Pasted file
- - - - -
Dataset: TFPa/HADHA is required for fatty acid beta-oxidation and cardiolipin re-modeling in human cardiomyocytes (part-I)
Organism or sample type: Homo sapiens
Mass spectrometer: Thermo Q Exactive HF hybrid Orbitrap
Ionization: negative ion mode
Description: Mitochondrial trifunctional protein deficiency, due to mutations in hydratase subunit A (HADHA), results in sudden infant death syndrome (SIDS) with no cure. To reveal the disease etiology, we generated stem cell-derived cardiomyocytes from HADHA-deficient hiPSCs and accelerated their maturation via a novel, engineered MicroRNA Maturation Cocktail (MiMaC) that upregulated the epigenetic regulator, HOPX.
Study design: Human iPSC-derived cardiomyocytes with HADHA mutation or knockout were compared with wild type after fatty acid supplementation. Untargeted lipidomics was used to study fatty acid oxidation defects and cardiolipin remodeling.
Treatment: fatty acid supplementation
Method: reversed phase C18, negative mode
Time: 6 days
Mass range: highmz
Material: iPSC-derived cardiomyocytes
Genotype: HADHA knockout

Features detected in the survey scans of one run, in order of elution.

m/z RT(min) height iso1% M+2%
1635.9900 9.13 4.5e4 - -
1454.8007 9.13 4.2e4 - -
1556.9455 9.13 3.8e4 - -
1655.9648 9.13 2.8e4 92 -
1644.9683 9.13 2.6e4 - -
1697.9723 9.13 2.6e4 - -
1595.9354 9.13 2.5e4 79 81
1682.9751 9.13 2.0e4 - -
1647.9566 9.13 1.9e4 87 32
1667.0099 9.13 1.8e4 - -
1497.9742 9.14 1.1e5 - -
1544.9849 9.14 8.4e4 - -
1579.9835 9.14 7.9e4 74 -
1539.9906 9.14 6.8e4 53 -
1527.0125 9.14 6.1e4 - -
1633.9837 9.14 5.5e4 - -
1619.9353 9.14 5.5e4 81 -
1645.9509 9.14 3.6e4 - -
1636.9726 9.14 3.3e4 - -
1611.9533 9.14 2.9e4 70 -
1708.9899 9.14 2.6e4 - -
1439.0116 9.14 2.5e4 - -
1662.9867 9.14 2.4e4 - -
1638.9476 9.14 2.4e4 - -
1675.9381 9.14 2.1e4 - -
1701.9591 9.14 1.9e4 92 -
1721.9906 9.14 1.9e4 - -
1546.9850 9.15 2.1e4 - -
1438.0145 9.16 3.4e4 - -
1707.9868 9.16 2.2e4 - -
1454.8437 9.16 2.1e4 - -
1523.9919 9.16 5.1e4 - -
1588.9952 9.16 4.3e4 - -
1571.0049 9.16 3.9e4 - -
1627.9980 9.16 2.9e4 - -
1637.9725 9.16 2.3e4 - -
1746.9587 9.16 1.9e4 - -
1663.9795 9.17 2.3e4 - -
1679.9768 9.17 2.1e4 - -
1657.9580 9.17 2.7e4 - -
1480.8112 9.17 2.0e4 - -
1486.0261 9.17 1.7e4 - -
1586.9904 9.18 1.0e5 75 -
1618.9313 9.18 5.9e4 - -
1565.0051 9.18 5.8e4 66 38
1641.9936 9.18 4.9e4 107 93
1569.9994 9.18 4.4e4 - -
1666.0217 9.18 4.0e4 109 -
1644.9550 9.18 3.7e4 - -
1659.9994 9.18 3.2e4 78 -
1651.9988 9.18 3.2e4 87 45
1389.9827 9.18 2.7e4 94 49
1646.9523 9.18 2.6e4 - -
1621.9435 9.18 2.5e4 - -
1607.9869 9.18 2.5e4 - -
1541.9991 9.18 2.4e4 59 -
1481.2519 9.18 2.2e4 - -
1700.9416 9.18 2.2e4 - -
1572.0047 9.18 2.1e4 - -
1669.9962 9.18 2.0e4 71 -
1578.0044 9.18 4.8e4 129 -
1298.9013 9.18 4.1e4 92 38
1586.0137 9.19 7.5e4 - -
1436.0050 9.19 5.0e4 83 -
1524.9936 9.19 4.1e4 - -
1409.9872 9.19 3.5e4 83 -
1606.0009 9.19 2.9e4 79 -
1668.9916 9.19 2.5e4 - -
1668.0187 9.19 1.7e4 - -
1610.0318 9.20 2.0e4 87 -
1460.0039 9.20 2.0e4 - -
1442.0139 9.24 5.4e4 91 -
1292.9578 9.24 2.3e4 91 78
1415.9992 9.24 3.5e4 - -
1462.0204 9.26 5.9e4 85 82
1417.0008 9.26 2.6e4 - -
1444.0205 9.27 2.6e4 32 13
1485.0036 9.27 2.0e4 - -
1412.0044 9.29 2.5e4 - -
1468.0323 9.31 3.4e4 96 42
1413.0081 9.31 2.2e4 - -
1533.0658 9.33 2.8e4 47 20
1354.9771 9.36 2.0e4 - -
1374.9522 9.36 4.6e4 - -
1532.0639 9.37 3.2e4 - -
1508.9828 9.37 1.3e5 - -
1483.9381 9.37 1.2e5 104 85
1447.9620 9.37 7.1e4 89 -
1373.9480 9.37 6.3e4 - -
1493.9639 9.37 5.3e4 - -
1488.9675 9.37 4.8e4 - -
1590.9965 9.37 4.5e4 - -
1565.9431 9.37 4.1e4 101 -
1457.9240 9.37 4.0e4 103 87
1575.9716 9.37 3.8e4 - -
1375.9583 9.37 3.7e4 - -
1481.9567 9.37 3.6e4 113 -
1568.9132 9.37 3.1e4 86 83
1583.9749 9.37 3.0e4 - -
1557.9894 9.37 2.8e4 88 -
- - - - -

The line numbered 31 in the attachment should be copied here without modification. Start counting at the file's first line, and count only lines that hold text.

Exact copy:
1619.9353 9.14 5.5e4 81 -